We had been saving up for a down payment with plans to purchase a home next summer, but thought it wise to dip our toes in the market this year, just to see where things stand. We figured that we’d have a better idea of what we would be looking at when it matters next year.

We walked through a home and found parts that we liked and parts we didn’t like. Another home was for sale across the street, so we thought we’d better check that one out, too. When we walked through this second home, we found very little that we didn’t like. We especially fell in love with the spacious backyard, half of which was thickly wooded.

We had an overcrowded summer that included nearly six weeks of continuous travel, so why not throw the purchase of a new home on top of all that? The one thing we learned from our last house transaction, however, was to take things one step at a time—that it is a long process that unfolds over months.

Every new step we came to made the way clear for us, so we kept proceeding, and here we are—we closed on the house last week and have moved everything in (thanks to some hard-working and generous friends). Most of our rooms are still packed in boxes, but we have transitioned to a new living space.

In 16 years of married life together, Stacey and I have moved ten times. By the second or third move, it was clear that we are at our worst when we are moving. Some situations call the best out of us, but moving is not one of them. Our personalities and communication needs are at their most oppositional during a move, and the stress of the transition makes things worse.

Knowing this helps some, but does not alleviate the problem that our communication patterns conflict. Despite what we know about it, that factor remains. As is the case in anything that comes up after vowing to love and honor each other all the days of our lives, we simply keep at it and do our best. What else is there to do?

We find that whenever we keep trying to communicate, though—no matter how unproductive and maddening it might seem—we always learn something new about each other.

For example, we had a week to move into our new home after closing. We had six rooms we wanted to paint, and a split-rail fence to build to keep our dog in the yard. All of this on top of packing up one house and unpacking in another.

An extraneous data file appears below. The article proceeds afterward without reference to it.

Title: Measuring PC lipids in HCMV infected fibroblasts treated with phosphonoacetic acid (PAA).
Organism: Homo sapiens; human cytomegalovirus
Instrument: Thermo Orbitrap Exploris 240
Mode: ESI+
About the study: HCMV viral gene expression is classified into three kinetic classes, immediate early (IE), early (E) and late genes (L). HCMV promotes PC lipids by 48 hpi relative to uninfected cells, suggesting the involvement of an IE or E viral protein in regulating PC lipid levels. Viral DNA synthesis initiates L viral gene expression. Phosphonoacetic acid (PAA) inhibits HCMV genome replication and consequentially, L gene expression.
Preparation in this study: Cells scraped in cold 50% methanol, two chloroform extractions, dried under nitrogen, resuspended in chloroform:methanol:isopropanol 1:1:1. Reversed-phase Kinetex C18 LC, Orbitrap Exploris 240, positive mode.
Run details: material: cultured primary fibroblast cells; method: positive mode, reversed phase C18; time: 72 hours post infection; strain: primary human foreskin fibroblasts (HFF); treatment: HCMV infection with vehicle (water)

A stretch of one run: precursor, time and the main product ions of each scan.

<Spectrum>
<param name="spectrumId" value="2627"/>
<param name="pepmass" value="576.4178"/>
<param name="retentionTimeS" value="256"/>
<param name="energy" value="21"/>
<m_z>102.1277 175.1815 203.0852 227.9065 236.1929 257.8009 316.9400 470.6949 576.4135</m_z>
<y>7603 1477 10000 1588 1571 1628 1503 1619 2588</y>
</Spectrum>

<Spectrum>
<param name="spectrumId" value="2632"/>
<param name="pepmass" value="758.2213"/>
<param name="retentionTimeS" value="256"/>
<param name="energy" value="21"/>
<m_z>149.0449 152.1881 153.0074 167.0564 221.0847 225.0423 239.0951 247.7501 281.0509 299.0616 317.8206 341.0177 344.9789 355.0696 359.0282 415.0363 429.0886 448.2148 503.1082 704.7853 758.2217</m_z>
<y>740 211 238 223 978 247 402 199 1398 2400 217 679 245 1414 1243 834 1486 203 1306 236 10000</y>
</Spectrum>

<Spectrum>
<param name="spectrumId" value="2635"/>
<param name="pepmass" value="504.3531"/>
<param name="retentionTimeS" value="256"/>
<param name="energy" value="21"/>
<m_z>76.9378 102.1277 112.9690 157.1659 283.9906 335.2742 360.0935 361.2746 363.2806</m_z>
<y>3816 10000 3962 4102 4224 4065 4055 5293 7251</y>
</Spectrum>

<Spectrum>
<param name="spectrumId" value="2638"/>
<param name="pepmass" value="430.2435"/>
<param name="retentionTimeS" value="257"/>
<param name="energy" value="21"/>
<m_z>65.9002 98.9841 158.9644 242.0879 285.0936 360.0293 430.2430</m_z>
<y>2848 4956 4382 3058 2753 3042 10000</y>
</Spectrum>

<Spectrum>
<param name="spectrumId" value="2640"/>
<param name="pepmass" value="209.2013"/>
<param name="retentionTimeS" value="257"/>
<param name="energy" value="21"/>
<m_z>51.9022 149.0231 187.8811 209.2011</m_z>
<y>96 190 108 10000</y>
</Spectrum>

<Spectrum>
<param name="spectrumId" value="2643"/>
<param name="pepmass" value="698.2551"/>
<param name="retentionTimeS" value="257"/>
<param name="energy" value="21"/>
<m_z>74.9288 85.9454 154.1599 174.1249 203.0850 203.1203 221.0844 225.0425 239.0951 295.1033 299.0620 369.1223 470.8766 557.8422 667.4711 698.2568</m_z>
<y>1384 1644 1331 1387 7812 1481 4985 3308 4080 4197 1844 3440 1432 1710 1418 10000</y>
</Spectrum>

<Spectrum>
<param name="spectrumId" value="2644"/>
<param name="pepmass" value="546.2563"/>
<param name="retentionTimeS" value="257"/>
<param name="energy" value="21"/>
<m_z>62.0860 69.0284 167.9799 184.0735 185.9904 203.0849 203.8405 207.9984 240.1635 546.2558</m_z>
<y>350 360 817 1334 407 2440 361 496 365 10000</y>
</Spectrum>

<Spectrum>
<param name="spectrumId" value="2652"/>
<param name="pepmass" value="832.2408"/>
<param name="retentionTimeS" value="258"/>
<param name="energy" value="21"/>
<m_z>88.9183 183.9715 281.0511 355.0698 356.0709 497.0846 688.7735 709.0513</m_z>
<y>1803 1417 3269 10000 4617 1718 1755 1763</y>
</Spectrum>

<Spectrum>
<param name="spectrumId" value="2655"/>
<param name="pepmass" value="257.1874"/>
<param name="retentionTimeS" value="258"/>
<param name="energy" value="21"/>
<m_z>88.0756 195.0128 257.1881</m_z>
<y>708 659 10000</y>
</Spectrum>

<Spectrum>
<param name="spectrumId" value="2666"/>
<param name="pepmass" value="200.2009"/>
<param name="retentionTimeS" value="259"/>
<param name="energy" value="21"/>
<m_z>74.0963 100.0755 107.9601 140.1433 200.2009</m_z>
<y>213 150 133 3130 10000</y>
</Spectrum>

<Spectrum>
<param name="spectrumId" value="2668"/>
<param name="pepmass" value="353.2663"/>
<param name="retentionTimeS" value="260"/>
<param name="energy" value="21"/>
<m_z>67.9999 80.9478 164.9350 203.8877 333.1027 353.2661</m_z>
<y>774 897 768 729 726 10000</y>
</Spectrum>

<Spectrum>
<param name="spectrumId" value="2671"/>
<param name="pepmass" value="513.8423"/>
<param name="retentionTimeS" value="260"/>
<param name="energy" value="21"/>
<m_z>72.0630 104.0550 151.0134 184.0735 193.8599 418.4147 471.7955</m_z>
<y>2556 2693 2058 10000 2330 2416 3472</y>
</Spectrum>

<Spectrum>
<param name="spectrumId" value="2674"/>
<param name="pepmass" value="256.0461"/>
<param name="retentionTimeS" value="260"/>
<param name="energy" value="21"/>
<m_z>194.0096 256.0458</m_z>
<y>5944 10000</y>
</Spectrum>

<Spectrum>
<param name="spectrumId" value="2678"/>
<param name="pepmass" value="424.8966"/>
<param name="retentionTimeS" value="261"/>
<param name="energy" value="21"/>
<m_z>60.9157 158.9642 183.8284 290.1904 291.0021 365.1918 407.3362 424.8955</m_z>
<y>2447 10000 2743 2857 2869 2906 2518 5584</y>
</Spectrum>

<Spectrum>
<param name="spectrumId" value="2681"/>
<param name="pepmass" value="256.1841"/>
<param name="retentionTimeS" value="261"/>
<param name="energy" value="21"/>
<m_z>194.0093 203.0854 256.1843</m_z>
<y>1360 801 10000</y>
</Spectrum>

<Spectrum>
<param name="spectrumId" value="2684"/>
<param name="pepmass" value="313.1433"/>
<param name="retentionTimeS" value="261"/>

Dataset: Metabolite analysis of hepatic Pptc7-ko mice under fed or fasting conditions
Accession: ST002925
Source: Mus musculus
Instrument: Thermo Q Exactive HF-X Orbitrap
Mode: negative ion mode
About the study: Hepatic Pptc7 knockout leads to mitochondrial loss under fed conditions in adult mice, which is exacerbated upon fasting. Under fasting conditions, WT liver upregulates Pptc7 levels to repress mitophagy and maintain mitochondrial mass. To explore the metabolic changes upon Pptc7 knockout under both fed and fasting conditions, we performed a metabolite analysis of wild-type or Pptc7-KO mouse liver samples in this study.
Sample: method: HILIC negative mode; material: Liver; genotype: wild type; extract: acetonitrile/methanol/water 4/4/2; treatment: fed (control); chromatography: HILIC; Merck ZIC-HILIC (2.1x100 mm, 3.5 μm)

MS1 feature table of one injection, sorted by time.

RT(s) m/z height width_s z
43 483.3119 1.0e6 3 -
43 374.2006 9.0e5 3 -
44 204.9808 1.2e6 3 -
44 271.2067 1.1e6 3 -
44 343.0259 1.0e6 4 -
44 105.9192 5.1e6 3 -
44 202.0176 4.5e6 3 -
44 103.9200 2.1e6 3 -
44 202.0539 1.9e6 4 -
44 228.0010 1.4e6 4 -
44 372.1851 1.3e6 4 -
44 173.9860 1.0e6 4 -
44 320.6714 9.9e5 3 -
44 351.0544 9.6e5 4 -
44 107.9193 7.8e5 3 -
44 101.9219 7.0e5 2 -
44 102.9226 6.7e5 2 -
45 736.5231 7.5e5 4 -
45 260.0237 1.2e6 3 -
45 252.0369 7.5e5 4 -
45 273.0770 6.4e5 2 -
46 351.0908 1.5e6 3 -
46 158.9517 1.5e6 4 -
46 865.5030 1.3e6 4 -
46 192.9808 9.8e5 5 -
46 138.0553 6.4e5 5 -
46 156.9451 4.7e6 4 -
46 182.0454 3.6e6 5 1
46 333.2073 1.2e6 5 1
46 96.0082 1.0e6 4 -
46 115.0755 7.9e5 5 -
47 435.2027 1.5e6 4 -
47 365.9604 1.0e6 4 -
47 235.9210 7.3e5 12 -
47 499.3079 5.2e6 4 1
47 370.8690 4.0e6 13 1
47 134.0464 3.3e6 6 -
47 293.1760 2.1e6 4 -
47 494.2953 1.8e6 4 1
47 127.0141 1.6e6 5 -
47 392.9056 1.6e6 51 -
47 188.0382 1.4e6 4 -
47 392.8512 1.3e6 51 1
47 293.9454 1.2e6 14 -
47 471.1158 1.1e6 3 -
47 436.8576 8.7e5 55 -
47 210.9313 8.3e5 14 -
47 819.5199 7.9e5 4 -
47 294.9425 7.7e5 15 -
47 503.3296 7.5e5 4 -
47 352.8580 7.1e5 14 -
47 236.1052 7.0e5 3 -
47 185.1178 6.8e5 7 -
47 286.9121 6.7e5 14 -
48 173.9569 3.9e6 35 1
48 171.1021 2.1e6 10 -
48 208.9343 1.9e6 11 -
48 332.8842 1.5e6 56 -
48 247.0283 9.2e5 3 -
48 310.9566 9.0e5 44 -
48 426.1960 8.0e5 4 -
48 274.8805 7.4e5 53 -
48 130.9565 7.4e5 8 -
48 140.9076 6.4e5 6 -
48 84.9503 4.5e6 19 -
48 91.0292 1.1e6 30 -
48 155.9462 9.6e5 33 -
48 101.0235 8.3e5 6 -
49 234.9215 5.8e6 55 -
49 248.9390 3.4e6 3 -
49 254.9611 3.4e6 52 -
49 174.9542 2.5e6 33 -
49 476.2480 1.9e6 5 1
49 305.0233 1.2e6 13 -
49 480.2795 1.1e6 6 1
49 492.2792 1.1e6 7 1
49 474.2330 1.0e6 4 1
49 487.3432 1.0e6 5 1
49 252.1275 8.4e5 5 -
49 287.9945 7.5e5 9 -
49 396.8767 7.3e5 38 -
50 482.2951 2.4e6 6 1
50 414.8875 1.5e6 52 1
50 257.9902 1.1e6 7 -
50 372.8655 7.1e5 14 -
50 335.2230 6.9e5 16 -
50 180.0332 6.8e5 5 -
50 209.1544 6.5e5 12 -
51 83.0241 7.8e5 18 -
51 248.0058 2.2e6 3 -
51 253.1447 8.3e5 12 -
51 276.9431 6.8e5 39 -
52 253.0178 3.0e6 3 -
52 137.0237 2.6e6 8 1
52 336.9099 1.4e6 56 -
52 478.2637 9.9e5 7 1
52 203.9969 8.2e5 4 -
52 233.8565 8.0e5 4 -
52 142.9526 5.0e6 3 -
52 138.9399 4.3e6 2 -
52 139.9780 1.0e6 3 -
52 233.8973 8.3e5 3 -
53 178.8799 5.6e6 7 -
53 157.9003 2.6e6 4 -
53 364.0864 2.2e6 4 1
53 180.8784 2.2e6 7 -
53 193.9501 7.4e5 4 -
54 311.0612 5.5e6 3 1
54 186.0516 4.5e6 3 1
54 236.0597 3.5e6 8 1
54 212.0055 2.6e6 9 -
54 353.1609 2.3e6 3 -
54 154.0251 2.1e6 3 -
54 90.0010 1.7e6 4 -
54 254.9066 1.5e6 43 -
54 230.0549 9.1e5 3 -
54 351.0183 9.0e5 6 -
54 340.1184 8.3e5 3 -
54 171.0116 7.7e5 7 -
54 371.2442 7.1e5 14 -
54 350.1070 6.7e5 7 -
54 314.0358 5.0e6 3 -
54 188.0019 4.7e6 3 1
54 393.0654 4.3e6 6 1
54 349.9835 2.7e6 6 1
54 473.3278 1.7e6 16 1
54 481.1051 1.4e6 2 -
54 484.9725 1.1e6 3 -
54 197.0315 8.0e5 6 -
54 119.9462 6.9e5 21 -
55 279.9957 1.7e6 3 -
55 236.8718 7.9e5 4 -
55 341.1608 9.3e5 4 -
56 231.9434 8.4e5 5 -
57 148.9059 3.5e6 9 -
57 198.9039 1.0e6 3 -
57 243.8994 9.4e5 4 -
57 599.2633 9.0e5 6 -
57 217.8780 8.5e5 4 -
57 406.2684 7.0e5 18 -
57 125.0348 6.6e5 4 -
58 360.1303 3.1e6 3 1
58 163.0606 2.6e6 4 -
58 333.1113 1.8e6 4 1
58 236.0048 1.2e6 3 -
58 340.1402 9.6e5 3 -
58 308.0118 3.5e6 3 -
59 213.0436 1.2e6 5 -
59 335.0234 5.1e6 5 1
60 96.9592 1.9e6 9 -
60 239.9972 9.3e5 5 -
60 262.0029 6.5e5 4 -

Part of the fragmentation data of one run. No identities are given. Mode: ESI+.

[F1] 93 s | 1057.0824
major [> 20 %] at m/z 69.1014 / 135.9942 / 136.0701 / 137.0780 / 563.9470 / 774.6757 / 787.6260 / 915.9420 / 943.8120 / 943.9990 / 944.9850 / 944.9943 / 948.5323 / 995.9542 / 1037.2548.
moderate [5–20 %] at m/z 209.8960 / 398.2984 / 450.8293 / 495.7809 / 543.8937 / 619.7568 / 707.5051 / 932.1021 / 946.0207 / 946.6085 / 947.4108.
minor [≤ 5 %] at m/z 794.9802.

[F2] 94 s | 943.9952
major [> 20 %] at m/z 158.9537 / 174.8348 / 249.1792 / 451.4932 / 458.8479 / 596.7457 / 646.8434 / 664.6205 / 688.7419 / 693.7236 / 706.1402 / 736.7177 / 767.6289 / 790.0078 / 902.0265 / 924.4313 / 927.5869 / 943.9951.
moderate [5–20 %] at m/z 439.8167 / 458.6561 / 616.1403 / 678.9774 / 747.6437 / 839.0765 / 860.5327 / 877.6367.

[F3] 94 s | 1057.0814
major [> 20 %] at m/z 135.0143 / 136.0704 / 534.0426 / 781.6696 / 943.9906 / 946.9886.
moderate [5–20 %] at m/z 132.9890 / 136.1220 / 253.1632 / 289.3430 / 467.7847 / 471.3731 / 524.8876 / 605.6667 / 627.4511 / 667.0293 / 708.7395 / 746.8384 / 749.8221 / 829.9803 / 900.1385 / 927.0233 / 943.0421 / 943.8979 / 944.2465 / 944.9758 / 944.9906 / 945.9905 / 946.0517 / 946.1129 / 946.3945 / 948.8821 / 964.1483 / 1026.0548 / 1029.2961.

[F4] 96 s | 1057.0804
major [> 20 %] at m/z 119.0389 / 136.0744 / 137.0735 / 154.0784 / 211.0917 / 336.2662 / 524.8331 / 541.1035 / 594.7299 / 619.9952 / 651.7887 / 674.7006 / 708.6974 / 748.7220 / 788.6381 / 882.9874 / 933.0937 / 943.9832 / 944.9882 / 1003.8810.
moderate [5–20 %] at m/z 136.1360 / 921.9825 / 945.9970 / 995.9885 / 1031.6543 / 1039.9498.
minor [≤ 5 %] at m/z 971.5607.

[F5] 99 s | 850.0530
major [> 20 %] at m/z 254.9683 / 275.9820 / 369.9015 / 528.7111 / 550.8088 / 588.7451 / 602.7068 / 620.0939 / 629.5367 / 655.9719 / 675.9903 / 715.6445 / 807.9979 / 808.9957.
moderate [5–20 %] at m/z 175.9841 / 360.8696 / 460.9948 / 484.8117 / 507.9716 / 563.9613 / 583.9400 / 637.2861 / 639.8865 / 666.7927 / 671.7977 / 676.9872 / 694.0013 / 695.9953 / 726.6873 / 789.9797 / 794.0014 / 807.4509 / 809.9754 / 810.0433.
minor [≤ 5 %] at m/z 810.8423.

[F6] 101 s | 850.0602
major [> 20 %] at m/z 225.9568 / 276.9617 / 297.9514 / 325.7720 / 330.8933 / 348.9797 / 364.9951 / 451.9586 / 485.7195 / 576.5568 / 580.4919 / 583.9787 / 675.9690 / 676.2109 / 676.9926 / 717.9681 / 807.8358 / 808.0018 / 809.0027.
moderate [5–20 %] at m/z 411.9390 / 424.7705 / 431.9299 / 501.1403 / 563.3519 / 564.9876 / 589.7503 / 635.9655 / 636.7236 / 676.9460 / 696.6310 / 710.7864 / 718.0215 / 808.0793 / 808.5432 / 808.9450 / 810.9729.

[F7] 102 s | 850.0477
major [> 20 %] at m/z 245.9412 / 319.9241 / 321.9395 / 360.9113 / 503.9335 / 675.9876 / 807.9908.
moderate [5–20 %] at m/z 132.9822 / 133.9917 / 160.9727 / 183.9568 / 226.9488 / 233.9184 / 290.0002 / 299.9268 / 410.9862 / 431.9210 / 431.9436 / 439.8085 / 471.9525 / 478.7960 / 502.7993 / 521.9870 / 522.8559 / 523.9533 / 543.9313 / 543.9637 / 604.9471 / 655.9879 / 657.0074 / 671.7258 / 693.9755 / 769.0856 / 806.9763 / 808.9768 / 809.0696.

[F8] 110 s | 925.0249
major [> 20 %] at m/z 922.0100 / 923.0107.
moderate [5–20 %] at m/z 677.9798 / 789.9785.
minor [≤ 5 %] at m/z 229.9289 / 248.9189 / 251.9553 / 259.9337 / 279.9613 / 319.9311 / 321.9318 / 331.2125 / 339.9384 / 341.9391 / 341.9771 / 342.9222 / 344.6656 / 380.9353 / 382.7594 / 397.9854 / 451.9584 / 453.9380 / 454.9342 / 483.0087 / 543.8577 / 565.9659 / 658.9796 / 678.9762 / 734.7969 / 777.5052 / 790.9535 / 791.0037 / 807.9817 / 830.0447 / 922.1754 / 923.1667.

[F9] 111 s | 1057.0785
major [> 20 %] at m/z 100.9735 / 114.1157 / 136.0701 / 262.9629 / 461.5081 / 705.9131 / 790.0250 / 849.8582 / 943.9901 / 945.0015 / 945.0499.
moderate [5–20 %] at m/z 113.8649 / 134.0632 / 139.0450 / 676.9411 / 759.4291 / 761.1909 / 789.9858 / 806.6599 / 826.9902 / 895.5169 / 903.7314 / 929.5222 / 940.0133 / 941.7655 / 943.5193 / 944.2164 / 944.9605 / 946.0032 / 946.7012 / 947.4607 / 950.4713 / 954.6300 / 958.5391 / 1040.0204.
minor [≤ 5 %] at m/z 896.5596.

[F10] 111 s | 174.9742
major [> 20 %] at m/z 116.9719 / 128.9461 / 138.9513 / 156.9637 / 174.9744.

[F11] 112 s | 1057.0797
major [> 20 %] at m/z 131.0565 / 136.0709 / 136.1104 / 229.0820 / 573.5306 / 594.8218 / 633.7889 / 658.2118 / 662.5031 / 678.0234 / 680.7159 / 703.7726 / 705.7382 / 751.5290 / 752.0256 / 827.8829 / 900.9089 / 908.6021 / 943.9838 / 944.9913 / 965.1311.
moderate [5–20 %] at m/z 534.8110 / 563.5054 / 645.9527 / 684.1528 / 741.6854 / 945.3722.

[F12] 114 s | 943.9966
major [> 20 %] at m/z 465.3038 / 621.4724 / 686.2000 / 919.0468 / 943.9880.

During the painting, we found that I had much more patience to handle the detail work of cutting in the edges with a small brush. But if it hadn’t been for Stacey’s initiative and motivation to push on through the work, we would never have finished it all. When it comes to painting, Stacey is all about the quantity of the work, and I’m all about the quality. Both aspects are important—in fact, once we discovered this fact, we did our best to play to our strengths.

Another example: when it comes to packing, we are just the opposite. My idea of packing is to open the biggest box I can find and literally dump shelves into it until it is full. I simply want to get everything out, so we can organize it in the new space. Stacey had every room organized and packed up in neat and tidy boxes, each with its own label. Again, both approaches were needed—I had the drive to move the work forward, and Stacey was all about doing it well.

The biggest challenge we faced in all of this was simply having time to stay on the same page and figure out all of these communication needs. Both of us have spent every evening for the past two weeks working, painting, packing. We are doing the same work in the same house, but not in the same room. We collapse into bed, exhausted. Trying to find time to communicate well has been difficult.

I wish I could say that we put our backs together and faced this transition like heroes. The reality is that the only time we had to share with each other in a day was in the bathroom at 11:30 p.m., brushing our teeth, working through conflict while trying not to raise our voices as the children slept.

Heroism in lifelong marriage comes down to sticking with the time-worn, difficult conversations, wading through them together, and seeking and giving forgiveness. While that would not make a good plotline for the next Avengers movie, we came through the experience richer for it because we learned more about each other. Our lives have grown together in yet another new way.